Another powerful recording of Pictures, this time in Stokowski’s transcription, comes from the BBC Philharmonic and Mathias Bamert on Chandos CHAN9445 – on CD, or download in mp3 or lossless sound from  I’ve had a soft spot for Stoki’s vivid orchestration ever since I heard it at the Proms in the early 1960s, though it’s a shame that he omitted Tuileries and Limoges as too French.  All concerned are in fine fettle in a performance which combines power at the climaxes, including The Great Gate, with sensitivity.

The Chandos recording comes with a symphonic synthesis from Boris Godunov and Night on a Bare Mountain, both orchestrated by Stokowski, the latter falling mid-way between the original and the Rimsky version.  If you remember Fantasia, you will recall the power of Stoki’s transcription of that work as used in the film.  Good as this half-way version is, however, there’s more sheer raw energy in Gergiev’s performance of the original and you may well choose the Mariinsky recording for that alone.

The remainder of the new recording is taken up by fine performances of Songs and Dances of Death.  I preferred Gergiev in Berlioz’s Cléopâtre to his Harold in Italy, perhaps inspired by his soloist, and here again I believe that Ferruccio Furlanetto inspires him to give more than in his account of Pictures.

There’s one other recording which combines Pictures and Songs and Dances, both orchestrated by Peter Breiner and performed by him on a Naxos CD and blu-ray audio – review.  Both the orchestration and recording are very powerful, especially if your blu-ray player is hooked up to your audio system.

The mp3 download of the Mariinsky recording doesn’t open out quite ideally in Pictures, though there’s nothing amiss with the mp3 in Songs and Dances and Night on a Bare Mountain, where all the power of the performances is well conveyed.  Change from mp3 to the 24-bit lossless version from Hyperion and the sound improves noticeably: it even made me more sympathetic to this recording of Pictures than I had been from the mp3.  The 16-bit lossless version costs only £0.01 more than the COL mp3 at £8.00 and the Studio Master 24-bit costs £12.00.  There’s another reason for preferring the Hyperion download – as with their own recording of the piano version, they are just about alone in calling the main work Pictures from an Exhibition, which I understand to be more correct that the ubiquitous Pictures at an Exhibition.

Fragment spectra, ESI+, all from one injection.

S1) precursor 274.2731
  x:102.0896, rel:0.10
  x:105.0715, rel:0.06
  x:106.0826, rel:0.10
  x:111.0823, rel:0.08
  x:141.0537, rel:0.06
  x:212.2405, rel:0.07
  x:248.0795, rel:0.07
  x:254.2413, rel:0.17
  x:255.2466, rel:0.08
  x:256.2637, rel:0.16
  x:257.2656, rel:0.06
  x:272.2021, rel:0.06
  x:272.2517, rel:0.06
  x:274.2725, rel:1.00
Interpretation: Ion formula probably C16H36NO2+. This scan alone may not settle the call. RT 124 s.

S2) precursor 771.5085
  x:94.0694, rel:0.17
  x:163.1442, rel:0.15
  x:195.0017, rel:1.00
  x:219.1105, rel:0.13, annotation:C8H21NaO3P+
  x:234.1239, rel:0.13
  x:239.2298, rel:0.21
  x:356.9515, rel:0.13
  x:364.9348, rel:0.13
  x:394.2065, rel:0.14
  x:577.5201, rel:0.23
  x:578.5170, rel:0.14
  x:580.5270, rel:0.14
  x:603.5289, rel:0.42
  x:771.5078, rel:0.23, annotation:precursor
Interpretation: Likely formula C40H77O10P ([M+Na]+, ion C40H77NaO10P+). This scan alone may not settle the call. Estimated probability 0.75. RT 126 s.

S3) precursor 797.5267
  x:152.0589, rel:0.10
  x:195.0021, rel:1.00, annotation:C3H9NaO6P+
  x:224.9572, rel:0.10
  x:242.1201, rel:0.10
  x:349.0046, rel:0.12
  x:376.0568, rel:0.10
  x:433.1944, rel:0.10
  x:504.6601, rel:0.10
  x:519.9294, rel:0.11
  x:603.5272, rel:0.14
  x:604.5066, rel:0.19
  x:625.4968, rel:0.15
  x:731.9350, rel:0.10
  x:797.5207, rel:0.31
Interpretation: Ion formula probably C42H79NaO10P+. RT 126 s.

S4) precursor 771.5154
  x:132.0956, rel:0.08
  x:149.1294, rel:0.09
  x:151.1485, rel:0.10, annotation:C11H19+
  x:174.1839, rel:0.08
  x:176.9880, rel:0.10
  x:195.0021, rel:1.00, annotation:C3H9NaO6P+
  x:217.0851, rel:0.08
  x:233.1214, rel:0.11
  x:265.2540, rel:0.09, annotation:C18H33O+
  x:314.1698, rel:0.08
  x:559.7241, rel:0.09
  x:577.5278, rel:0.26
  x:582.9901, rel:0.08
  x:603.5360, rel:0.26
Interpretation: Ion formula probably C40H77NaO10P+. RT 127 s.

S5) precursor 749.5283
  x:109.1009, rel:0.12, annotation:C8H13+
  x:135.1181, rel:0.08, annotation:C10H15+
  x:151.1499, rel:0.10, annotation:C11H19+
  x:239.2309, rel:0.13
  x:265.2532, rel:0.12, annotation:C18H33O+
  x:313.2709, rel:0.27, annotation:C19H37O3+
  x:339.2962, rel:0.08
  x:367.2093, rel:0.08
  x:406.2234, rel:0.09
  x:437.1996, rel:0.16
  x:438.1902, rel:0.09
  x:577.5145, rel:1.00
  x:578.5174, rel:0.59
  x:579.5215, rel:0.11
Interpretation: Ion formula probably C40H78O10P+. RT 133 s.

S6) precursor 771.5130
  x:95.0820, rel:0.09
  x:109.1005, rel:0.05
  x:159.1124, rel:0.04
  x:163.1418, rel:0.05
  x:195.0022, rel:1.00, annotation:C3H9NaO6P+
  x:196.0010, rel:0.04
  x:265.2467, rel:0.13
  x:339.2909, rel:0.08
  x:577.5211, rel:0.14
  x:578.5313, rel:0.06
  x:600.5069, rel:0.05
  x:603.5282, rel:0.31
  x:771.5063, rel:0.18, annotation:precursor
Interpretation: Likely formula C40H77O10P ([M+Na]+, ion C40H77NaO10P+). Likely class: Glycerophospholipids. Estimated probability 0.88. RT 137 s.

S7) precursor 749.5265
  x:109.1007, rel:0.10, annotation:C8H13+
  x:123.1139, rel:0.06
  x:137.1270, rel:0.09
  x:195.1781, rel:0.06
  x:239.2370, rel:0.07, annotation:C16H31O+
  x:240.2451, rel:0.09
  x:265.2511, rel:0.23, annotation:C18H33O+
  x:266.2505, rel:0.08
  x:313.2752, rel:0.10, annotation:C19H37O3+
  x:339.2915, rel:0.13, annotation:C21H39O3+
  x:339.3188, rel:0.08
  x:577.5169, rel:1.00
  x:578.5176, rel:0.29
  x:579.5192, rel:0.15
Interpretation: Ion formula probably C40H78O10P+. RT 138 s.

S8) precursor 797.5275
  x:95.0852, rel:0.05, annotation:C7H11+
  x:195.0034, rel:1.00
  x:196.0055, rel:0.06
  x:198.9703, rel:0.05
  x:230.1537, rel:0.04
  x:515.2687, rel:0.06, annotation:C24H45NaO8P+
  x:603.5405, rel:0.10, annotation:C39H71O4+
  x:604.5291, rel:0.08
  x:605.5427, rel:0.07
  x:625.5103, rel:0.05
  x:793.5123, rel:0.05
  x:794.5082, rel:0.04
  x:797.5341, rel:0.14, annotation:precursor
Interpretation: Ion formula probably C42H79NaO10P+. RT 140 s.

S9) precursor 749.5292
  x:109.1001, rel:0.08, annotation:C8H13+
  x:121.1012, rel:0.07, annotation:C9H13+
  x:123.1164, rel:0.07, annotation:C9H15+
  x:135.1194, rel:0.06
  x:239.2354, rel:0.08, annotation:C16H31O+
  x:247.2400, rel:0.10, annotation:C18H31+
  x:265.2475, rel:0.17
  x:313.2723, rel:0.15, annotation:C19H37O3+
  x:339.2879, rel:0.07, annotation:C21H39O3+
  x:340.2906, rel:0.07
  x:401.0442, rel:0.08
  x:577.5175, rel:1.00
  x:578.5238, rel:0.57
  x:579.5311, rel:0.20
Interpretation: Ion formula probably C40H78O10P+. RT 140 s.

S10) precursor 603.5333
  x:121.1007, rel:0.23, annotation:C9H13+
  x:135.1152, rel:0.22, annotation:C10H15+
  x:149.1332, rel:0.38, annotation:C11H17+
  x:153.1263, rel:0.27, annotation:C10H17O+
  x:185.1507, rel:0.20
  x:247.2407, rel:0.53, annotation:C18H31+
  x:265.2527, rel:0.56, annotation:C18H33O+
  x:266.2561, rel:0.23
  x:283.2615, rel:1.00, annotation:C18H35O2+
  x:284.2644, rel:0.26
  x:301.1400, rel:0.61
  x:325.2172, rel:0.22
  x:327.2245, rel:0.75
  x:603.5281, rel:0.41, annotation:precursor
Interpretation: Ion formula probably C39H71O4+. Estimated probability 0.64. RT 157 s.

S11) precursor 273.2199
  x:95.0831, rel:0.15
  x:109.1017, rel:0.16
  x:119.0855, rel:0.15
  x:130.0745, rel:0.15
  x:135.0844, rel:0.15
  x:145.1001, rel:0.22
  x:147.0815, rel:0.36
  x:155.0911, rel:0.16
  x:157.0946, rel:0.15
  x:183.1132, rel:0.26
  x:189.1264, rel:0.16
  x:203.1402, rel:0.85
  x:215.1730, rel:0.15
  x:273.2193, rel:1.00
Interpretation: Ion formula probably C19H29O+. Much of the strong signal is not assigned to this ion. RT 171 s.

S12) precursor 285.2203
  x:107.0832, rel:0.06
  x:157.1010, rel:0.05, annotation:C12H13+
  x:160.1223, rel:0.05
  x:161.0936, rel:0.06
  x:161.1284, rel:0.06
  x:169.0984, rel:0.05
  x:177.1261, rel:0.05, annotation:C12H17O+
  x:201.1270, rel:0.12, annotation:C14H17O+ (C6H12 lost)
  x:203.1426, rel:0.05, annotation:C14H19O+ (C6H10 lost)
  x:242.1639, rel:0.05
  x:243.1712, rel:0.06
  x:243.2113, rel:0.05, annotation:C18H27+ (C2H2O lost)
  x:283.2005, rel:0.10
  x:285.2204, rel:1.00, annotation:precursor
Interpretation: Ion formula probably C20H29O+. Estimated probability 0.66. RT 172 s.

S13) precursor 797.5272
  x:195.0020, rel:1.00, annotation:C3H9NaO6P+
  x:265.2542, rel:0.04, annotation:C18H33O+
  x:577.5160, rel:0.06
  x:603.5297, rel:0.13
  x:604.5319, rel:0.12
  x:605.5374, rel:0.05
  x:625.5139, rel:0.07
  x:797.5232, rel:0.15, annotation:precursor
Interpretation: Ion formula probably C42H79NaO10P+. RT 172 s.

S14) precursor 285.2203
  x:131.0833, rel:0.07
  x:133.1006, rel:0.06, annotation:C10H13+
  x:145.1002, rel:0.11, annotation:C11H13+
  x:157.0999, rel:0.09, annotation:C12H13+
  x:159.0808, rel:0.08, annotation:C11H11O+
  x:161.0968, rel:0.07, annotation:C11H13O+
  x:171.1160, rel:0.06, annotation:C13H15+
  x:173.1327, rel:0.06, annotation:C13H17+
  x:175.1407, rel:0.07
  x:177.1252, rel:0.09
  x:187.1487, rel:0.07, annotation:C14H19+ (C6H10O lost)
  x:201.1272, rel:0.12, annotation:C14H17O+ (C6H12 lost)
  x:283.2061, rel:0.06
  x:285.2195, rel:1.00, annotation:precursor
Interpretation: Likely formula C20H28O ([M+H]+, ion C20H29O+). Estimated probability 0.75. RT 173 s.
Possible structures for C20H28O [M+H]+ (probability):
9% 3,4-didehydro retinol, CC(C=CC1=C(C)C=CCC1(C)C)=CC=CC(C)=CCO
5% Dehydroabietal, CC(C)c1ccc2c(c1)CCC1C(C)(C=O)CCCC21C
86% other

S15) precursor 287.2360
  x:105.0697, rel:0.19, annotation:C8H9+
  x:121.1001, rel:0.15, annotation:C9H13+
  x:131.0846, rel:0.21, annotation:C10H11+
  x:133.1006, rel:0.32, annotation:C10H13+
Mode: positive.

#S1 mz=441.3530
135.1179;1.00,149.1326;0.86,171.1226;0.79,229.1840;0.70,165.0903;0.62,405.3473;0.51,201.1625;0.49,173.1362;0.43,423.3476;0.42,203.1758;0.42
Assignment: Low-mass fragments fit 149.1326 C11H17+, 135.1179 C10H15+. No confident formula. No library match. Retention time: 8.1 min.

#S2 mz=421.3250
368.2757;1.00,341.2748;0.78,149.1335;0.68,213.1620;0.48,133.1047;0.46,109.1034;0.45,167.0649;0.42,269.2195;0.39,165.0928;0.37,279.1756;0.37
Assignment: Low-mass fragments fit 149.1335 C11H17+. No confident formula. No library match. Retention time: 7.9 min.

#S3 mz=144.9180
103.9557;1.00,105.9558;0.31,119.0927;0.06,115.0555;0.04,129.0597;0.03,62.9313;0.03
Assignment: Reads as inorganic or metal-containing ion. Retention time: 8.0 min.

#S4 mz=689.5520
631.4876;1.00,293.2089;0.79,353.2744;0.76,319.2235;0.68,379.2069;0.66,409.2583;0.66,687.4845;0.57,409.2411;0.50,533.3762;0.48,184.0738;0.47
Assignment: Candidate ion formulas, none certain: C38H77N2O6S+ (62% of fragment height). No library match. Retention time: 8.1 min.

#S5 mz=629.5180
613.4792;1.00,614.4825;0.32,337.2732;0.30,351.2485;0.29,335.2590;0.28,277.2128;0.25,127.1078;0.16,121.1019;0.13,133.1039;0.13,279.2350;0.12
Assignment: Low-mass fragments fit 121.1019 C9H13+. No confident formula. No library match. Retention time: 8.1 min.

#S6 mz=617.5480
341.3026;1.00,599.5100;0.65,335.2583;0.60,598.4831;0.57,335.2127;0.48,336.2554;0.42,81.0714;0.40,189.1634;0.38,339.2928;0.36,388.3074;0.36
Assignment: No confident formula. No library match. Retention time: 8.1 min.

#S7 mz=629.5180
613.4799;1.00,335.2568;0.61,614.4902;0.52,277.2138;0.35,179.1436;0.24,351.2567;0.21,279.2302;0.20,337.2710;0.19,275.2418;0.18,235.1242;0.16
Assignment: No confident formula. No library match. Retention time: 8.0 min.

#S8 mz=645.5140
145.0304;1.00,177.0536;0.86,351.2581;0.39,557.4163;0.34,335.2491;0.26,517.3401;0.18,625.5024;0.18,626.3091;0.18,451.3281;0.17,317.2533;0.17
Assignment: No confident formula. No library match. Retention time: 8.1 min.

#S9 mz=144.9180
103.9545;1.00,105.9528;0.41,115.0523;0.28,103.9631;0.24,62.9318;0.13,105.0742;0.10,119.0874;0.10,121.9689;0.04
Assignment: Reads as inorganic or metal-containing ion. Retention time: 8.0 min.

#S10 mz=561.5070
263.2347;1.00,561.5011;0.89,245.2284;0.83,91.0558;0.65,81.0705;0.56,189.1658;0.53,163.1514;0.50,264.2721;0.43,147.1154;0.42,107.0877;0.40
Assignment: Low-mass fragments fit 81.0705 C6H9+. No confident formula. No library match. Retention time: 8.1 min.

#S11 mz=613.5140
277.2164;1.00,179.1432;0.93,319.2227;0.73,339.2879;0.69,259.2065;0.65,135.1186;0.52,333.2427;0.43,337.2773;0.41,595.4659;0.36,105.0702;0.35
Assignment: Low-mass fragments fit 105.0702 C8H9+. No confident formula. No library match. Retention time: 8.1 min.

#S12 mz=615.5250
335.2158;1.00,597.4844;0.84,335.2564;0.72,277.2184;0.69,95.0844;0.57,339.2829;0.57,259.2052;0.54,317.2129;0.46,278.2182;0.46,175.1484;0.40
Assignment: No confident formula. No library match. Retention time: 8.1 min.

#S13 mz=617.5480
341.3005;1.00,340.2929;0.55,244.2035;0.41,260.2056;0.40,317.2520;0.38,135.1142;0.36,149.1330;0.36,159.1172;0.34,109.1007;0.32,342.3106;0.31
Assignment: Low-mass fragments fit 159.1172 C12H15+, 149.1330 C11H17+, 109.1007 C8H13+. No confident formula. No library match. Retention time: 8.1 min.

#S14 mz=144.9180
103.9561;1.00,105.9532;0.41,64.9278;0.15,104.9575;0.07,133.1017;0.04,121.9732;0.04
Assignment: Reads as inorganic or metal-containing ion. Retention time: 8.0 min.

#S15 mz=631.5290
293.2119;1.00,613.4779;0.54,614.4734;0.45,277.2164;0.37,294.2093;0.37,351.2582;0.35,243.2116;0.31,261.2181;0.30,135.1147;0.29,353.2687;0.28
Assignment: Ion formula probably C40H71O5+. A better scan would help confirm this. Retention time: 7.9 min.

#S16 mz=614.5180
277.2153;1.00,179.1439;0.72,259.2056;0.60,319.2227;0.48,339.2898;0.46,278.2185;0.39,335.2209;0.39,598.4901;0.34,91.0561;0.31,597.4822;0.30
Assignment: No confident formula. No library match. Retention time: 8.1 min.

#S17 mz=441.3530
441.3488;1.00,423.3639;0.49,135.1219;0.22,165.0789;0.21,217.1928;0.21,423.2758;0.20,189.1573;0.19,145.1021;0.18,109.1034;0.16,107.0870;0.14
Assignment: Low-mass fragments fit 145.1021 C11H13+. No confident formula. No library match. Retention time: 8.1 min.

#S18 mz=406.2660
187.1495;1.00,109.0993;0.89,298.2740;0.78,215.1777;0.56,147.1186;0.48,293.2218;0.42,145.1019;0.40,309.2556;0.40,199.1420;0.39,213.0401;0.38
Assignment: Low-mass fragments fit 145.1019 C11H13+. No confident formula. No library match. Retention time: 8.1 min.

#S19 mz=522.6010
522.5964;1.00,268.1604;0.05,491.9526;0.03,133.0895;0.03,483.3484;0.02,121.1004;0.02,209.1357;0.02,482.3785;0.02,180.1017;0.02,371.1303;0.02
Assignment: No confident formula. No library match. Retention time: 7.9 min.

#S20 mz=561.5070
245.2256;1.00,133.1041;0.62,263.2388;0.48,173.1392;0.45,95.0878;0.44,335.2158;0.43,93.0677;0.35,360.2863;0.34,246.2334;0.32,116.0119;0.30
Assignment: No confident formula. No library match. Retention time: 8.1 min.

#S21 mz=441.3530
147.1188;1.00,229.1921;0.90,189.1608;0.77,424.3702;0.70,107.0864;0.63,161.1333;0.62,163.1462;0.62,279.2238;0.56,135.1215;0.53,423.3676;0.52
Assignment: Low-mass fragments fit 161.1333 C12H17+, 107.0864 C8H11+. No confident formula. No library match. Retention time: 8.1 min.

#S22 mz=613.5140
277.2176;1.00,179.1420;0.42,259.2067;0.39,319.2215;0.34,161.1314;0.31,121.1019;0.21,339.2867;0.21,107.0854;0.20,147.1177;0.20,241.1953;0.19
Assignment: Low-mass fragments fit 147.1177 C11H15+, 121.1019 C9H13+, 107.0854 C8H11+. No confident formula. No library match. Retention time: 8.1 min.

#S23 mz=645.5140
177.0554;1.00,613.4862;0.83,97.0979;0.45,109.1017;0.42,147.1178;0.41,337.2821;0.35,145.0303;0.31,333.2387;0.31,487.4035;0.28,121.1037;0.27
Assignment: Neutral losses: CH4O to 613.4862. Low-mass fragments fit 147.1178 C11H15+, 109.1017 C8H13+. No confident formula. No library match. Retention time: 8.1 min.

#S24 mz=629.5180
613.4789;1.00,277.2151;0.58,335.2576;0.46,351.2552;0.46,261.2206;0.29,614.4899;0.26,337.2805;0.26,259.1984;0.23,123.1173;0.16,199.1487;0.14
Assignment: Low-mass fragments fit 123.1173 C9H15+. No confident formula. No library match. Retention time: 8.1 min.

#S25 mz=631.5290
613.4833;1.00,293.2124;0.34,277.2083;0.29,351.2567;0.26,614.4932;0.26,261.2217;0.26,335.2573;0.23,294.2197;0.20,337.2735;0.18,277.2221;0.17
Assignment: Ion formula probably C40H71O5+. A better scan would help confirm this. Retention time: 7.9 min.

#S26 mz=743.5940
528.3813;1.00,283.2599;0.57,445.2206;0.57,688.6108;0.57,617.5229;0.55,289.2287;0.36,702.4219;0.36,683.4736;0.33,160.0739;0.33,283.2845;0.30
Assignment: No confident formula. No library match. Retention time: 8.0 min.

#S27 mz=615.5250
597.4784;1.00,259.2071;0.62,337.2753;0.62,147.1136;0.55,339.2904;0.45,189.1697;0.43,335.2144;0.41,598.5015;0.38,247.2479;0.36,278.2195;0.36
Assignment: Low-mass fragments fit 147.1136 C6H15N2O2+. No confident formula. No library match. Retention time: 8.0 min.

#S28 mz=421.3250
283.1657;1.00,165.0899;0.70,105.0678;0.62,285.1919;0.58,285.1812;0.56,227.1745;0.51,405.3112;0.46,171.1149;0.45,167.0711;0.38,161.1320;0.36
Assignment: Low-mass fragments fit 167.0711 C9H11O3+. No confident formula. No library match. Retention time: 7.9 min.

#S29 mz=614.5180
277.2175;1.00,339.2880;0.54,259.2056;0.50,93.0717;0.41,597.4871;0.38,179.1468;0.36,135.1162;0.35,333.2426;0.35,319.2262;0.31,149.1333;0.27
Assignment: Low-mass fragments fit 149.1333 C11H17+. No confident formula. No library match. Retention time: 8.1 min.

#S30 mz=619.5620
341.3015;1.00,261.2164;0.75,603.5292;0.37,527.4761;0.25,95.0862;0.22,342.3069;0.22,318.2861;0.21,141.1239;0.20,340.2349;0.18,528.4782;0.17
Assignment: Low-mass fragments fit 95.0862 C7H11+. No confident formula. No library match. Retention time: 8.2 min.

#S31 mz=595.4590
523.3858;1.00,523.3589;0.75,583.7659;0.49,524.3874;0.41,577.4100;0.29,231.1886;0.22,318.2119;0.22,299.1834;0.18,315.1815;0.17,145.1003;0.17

The download comes with the full booklet.  It’s most informative, though it doesn’t specify which version of Night on a Bare Mountain is employed except to say that ‘now the turn has come for the finest of the composer’s versions’ which I take to mean 1867, before Rimsky-Korsakov’s tinkering as used by Gergiev on his earlier recording.  There’s only one recording which goes slightly better: Theodore Kuchar with the Ukraine National SO performs both the original and the Rimsky revision (Naxos 8.555924, with Pictures) and there’s just enough room on the new recording for this to have been done.

The booklet comes in multi-lingual form but several lower-case italic letters of the Cyrillic version come out wrong.  More seriously, the booklet is devoid of the necessary texts and I assume that the same is true of the SACD – it’s the same booklet.

A good but not overwhelming Pictures, then, coupled with a powerful rendition of Songs and Dances and the original Night in a performance which makes the recording worth having for that alone.

Brian Wilson

Previous review: Simon Thompson